Bernas, Malaysia’s state trading enterprise (STE) in the international rice market, which is responsible for ensuring the stability of the domestic rice market and the country’s food security, has seen visible results from implementing an independent whistleblowing channel that is managed by a third party, that allows employees as well as external parties to raise concerns in good faith about any perceived irregularity or misconduct, without fear of reprisal or detrimental actions taken against them. All concerns on bribery are addressed through a default communication channel called “Talian Etika”.

The company, which recently won the Platinum Award, the highest accolade at the inaugural edition of the Integrity, Governance and Anti-Corruption (AIGA) Awards 2022, said there was an increase in the number of reports received on wrongdoings, since the mechanism was implemented from zero reports in 2020 to seven in 2022.

Institutionalising a Culture That Encourages Reporting and Disclosures

The effectiveness of corporate integrity disclosures can only be strengthened when the whistleblowing or disclosure mechanisms operate within an open-door culture. In such organisations, problems are likely to be aired earlier and can be addressed long before they develop into a crisis.

The corporate integrity function and HR teams can step up to set this tone, to ensure that the correct mindset in handling misdeeds is embedded in the company. A clear understanding of good corporate behaviour makes wrongdoing easier to spot. When concerns are discussed openly, this also reduces the negative connotations of whistleblowing. Blowing the whistle then becomes only the last port of call, operating as a back-up if other measures have been tried and failed.

These recommended practices complement and reinforce each other to create a multi-tiered approach that may strengthen a culture of integrity at the workplace:

  1. Evaluate the company’s ethical culture: TWhile corporate culture can be difficult to measure and monitor, the HR and/or the corporate integrity team can create a robust survey programme that can quickly assess the company’s integrity and ethical culture. The surveys can be used to measure perceptions of the ethical commitments of senior management, how comfortable employees are with speaking up on misconduct, how motivated employees are, their satisfaction levels and other pertinent information. Apart from surveys, the team can also evaluate integrity culture through indirect mechanisms such as decision-making scenarios and behavioural games. Companies can use feedback from these evaluations to spot trends and devise strategies to enhance or safeguard organisational integrity.
  2. Create a company code of conduct and communicate it right: HR personnel can lead or play a more involved role in establishing a code of conduct, which is a document that outlines rules and appropriate behaviour that employees are expected to follow at the workplace. A comprehensive, easy-to-understand code of conduct that matches the company’s and employees’ values can improve workplace integrity in many ways such as helping to promote upright behaviour throughout the whole company and encouraging responsibility, accountability, and fairness. Dedicated sessions to communicate key sections of the code or staff training should be provided.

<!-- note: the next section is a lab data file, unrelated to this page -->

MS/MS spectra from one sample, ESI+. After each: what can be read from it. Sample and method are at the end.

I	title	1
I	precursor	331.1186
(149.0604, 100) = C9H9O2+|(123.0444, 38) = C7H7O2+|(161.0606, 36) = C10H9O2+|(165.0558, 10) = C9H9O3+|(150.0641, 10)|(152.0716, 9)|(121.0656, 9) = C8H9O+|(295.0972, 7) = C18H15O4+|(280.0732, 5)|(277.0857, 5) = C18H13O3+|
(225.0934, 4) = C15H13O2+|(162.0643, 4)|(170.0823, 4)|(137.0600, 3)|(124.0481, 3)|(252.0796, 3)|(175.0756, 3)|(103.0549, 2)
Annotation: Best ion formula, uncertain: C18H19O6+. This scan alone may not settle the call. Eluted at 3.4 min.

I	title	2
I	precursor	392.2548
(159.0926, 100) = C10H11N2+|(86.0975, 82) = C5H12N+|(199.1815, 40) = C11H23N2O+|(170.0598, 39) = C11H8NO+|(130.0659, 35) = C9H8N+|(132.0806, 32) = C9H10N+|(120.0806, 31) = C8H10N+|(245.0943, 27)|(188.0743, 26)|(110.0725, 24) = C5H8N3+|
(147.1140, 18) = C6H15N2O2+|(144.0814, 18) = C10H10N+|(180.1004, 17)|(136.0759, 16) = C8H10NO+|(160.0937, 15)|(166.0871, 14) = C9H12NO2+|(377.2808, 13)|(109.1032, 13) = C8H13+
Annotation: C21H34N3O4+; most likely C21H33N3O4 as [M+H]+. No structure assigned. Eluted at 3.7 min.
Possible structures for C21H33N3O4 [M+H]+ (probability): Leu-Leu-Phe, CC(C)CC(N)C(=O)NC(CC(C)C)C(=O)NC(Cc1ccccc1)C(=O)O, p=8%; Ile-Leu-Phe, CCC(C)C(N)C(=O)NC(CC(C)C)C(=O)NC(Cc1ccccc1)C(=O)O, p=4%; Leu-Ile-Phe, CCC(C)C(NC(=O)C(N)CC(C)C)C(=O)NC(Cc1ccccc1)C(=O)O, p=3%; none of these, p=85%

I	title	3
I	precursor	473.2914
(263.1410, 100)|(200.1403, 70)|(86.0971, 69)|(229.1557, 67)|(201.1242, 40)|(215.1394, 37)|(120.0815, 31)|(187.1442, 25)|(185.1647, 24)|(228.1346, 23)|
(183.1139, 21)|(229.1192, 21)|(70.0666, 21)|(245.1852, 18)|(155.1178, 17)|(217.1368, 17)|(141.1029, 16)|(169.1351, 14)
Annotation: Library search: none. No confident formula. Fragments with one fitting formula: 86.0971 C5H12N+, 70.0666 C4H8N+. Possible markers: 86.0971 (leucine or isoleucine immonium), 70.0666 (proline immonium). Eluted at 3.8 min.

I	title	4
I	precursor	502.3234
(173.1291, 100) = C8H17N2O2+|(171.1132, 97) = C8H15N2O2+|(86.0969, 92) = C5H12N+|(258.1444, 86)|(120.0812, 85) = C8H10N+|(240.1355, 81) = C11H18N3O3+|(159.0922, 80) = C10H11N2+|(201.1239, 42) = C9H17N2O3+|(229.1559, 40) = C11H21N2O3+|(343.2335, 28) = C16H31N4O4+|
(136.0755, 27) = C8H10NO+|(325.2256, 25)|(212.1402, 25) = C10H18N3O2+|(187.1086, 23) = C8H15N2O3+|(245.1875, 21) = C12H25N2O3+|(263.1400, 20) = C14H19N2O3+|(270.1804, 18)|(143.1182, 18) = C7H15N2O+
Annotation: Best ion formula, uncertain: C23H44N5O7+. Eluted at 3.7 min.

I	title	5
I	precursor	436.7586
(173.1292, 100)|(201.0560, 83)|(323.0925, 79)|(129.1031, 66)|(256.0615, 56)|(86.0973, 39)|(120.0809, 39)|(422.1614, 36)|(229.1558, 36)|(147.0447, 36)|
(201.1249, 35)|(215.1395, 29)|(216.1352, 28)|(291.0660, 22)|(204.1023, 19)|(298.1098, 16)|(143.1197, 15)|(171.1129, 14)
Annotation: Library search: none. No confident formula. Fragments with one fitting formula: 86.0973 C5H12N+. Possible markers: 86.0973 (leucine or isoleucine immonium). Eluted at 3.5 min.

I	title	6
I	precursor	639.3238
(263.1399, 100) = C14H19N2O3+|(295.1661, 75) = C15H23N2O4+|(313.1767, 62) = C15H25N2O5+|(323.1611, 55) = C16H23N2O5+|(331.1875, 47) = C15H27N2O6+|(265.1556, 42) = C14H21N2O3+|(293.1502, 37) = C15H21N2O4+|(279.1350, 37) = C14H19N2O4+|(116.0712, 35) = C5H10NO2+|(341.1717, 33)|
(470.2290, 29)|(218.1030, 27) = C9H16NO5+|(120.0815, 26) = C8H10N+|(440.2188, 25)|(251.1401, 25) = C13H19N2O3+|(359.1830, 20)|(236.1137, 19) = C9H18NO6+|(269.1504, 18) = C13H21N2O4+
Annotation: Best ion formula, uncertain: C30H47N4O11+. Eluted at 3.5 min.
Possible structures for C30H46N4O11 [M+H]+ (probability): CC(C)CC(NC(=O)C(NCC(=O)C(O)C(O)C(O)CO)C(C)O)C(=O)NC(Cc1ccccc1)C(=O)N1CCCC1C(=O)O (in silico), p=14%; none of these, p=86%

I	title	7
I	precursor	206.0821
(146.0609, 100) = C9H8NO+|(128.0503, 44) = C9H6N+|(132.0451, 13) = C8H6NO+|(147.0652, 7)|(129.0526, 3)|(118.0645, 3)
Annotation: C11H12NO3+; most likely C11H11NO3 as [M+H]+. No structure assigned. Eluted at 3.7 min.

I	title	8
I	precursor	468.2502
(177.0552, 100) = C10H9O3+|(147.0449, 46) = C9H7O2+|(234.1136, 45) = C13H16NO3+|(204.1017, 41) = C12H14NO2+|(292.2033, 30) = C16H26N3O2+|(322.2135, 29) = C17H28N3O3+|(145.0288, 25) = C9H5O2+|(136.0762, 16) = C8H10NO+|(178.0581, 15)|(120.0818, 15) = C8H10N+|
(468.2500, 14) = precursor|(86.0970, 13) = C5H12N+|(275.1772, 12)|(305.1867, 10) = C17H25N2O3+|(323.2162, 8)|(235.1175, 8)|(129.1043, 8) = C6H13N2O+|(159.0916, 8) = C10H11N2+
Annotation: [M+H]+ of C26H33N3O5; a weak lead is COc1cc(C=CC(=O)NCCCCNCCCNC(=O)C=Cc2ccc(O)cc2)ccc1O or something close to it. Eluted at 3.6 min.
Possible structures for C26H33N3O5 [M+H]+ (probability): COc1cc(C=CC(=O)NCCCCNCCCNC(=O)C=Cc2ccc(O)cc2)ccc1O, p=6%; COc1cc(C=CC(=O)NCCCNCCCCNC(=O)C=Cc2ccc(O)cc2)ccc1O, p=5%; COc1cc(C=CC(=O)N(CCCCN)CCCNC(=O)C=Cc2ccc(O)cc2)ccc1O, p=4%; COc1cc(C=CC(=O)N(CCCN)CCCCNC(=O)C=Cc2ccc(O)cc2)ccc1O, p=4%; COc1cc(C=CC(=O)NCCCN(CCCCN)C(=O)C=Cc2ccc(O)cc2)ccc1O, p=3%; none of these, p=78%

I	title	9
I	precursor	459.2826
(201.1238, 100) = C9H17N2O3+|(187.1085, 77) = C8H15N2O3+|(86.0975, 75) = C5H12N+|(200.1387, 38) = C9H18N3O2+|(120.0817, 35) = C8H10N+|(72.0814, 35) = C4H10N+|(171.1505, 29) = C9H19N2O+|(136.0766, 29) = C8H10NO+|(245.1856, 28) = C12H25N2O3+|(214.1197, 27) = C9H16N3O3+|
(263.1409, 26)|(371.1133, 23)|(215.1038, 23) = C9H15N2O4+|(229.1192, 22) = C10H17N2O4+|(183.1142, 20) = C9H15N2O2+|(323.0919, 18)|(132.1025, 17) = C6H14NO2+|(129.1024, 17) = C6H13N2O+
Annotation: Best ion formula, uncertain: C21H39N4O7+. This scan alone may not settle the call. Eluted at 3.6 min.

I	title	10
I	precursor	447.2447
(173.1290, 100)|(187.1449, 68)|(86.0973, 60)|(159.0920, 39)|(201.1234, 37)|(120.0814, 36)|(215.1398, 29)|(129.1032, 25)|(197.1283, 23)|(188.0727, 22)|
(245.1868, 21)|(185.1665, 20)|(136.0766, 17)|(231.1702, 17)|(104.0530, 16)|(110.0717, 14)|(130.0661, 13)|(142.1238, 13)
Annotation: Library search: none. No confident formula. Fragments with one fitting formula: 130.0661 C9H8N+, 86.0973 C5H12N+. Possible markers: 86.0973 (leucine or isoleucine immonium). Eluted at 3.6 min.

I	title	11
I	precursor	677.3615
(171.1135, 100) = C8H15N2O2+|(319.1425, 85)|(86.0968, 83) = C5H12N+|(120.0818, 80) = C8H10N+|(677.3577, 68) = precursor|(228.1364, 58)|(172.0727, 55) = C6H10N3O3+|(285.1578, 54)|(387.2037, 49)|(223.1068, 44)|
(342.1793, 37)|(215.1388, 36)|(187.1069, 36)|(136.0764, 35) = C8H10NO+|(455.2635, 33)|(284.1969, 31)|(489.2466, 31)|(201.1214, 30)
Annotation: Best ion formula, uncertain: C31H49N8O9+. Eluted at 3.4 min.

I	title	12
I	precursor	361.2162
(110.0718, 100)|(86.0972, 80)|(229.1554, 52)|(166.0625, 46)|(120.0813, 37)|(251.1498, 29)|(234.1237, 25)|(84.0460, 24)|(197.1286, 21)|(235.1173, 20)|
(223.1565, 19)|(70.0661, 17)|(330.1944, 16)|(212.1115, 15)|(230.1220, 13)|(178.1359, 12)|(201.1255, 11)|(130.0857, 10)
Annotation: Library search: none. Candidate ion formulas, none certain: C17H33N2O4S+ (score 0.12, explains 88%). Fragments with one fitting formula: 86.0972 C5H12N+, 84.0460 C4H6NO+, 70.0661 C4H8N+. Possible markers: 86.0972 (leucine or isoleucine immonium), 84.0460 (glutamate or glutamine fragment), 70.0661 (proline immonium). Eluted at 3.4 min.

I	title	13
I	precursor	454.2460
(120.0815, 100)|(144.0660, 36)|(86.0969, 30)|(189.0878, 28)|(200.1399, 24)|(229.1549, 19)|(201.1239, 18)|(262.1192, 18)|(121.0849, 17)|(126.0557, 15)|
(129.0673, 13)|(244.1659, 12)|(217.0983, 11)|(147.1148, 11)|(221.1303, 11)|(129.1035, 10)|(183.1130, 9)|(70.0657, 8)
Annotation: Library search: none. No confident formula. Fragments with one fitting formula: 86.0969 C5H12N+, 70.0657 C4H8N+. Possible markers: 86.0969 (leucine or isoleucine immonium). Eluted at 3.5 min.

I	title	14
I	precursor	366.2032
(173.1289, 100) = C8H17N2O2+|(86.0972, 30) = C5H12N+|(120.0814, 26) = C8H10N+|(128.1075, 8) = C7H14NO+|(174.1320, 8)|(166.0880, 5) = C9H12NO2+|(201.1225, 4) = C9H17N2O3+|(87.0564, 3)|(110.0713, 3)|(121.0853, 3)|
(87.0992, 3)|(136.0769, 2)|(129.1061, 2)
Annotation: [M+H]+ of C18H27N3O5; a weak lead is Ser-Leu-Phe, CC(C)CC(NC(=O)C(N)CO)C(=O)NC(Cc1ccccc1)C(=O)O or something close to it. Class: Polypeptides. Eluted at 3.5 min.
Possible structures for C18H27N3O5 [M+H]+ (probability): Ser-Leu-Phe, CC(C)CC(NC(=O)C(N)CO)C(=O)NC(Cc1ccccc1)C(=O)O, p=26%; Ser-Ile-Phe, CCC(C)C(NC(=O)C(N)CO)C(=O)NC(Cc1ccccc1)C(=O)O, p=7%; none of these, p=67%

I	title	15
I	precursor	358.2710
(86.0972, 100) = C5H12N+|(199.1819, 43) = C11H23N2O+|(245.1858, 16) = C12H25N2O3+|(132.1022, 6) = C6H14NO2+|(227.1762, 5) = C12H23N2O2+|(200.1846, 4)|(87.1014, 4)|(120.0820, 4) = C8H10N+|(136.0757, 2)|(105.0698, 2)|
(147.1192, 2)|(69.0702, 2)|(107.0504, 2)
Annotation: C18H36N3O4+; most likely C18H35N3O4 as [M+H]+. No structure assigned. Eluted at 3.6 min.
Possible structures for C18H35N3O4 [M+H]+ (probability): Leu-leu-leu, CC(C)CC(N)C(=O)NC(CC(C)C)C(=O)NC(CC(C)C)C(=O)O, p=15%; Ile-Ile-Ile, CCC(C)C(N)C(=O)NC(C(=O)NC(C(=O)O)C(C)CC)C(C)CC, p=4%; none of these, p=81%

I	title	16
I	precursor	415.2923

3. Maintain confidentiality and protecting sensitive information: Ensuring that confidential information is secured and protected is vital to building employee trust, confidence, and loyalty. Misuse of confidential information can lead to unethical and illegal activities such as integrity breaches, discrimination, and fraud. The Corporate Integrity or HR departments can take steps to identify which documents and processes must be kept confidential, safeguard employee information, store sensitive data securely and restrict access to it.
  4. Train and educate: HR can ensure that staff are adequately trained on corporate integrity or anti-fraud, bribery, and corruption standards, monitor their effectiveness and provide refresher courses and tailored training where necessary. Although training can address the “what” of business integrity, companies should also educate staff so that everyone understands the “why” of business integrity too. HR should seek to embed a culture of integrity that goes beyond compliance and avoidance of litigation, whereby staff embrace integrity as the “right thing” to do.
  5. Clear and periodic communication: Practicing clear communication helps employees understand company expectations and to know what to do, which helps to foster a culture of integrity. Maintaining consistent messaging helps reduce the chances of misunderstandings, removes communication barriers and ensures all employees are on the same page when it comes to rules and regulations, thus making practicing integrity easier. Communications should be easily accessible by employees and can be in the form of digital and printed documents, posters, or messages in the company intranet and website.
  6. Encourage a culture of speaking up: Most employees are reluctant to report on integrity breaches or violations due to fear of retaliation or they believe that doing so is not worthwhile as no effective action will be taken. The corporate integrity and HR teams can play a role here to make employees feel safe and confident in reporting misconduct by setting up systems that protect employees against repercussions and taking prompt action to address reports of unethical behaviour. They can also set up multiple reporting channels for employees, so that they choose a channel that they are most comfortable with.